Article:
The potential efficiency doesn’t stop at making sure meeting participants have whiteboards and videoconferencing equipment. Some IWMS suites are made to integrate with your existing building management system, but even those that don’t can play an important role in your energy management efforts – you just have to develop the right practices to go with it.
“The most important thing is to understand how you want things to work first,” Roof explains. “For example, if you’re going to be turning off heating and cooling in the space, how long does it take to heat or cool the room? Make sure you’re not just turning things on at the beginning of the meeting and turning them off at the end. If there’s another meeting in an hour, it doesn’t make sense to turn the heating or cooling off – leave it on or start the heating or cooling process before the meeting so the room is at a proper temperature. If you square away those kinds of details first, it becomes a lot easier to translate the schedule data into a heating and cooling schedule. Those two things usually do not correlate one to one.”
If you do have a building management system that controls HVAC, consider linking it to the IWMS, Roof recommends. This way, you can implement rules that ensure room temperatures are maintained at a comfortable level during meetings, but raised or lowered to a more efficient level when the space is vacant.
This practice is best adopted for areas that aren’t used constantly and for recurring, regularly scheduled meetings, Roof adds.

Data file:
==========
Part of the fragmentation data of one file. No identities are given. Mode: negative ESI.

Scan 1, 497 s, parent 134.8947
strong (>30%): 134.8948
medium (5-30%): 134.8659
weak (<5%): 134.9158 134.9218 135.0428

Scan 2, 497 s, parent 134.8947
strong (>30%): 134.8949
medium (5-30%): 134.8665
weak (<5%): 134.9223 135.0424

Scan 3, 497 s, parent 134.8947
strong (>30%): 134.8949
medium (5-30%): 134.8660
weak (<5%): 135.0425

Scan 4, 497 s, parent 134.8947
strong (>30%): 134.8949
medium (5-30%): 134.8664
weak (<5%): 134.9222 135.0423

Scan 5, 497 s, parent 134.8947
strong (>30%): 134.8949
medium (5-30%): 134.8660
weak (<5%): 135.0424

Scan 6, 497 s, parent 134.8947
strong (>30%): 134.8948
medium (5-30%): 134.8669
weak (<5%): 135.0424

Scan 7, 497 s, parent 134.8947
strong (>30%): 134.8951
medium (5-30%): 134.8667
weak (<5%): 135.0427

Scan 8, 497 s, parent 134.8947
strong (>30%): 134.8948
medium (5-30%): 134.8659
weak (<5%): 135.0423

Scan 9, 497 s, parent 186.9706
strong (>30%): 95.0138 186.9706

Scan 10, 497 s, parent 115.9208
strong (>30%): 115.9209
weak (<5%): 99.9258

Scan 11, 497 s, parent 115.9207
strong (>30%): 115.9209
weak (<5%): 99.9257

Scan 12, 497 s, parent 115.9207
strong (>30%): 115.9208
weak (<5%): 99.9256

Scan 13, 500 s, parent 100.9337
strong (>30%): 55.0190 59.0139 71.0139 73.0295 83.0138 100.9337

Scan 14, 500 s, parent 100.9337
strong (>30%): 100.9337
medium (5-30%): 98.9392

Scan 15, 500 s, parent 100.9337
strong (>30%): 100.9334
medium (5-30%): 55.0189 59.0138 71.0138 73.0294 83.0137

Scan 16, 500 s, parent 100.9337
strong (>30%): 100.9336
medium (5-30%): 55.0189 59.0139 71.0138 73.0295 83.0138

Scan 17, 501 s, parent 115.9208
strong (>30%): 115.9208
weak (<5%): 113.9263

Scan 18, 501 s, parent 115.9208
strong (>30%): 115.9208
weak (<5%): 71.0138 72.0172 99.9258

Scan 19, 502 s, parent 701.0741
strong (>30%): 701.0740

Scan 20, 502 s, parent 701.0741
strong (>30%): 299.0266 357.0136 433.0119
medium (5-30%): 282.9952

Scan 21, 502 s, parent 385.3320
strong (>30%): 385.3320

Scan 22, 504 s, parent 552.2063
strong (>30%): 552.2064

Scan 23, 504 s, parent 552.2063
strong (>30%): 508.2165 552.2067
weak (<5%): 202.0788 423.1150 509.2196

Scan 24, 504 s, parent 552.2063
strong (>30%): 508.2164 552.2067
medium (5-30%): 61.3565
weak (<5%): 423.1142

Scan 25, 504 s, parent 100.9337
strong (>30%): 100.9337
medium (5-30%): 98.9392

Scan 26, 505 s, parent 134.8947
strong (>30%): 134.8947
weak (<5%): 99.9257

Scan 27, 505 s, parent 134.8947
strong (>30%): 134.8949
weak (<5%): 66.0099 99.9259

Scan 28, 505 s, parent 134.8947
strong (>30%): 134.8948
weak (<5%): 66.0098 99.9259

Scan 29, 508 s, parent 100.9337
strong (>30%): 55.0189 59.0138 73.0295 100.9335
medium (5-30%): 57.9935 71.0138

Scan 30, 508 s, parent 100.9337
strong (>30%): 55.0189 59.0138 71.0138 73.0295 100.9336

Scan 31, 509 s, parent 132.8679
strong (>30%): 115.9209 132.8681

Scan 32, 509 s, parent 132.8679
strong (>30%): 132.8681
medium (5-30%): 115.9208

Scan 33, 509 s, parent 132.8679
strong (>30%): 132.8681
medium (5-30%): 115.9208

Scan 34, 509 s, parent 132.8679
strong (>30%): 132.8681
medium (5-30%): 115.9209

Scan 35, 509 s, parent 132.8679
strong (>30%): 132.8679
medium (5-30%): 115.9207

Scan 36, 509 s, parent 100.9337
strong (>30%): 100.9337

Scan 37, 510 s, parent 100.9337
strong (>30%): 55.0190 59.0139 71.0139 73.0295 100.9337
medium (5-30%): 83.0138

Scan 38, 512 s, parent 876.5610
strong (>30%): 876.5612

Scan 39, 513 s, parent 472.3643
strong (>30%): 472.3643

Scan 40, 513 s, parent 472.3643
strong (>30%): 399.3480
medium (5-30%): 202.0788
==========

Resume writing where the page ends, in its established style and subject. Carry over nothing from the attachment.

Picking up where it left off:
“Rooms that have a lot of last-minute bookings may not be ideal candidates for heating and cooling integration,” Roof says. “Meetings that have set schedules or places that tend to get booked in advance but don’t have a high amount of change are better rooms to control. If people are entering throughout the day, it’s hard to turn systems on quickly enough to make the room comfortable.”
The schedule itself can only tell you so much about building occupants’ behavior. Specifically, it keeps track of their plans in minute detail, but doesn’t note whether those meetings actually took place, how many of the attendees showed up, or how long they occupied the room.
If you have plans to implement IWMS software, consider specifying a trending component or tying in occupancy sensors. This will help you develop a clearer picture of how space is utilized, which you can then use to encourage behavior changes or make needed adjustments.
“If you have less than 40% utilization in your conference rooms or other spaces, people tend to stop scheduling them because there’s always a space available,” Roof notes. “Once you get above that 40% threshold, people become very good at scheduling because they’re not sure whether they’re going to have a space. When you hit around 85%, their behavior changes again and they start booking space just because they might need it – the space is in such high demand that it’s hard to find a location. These are the things you have to consider when you’re looking at your utilization data.”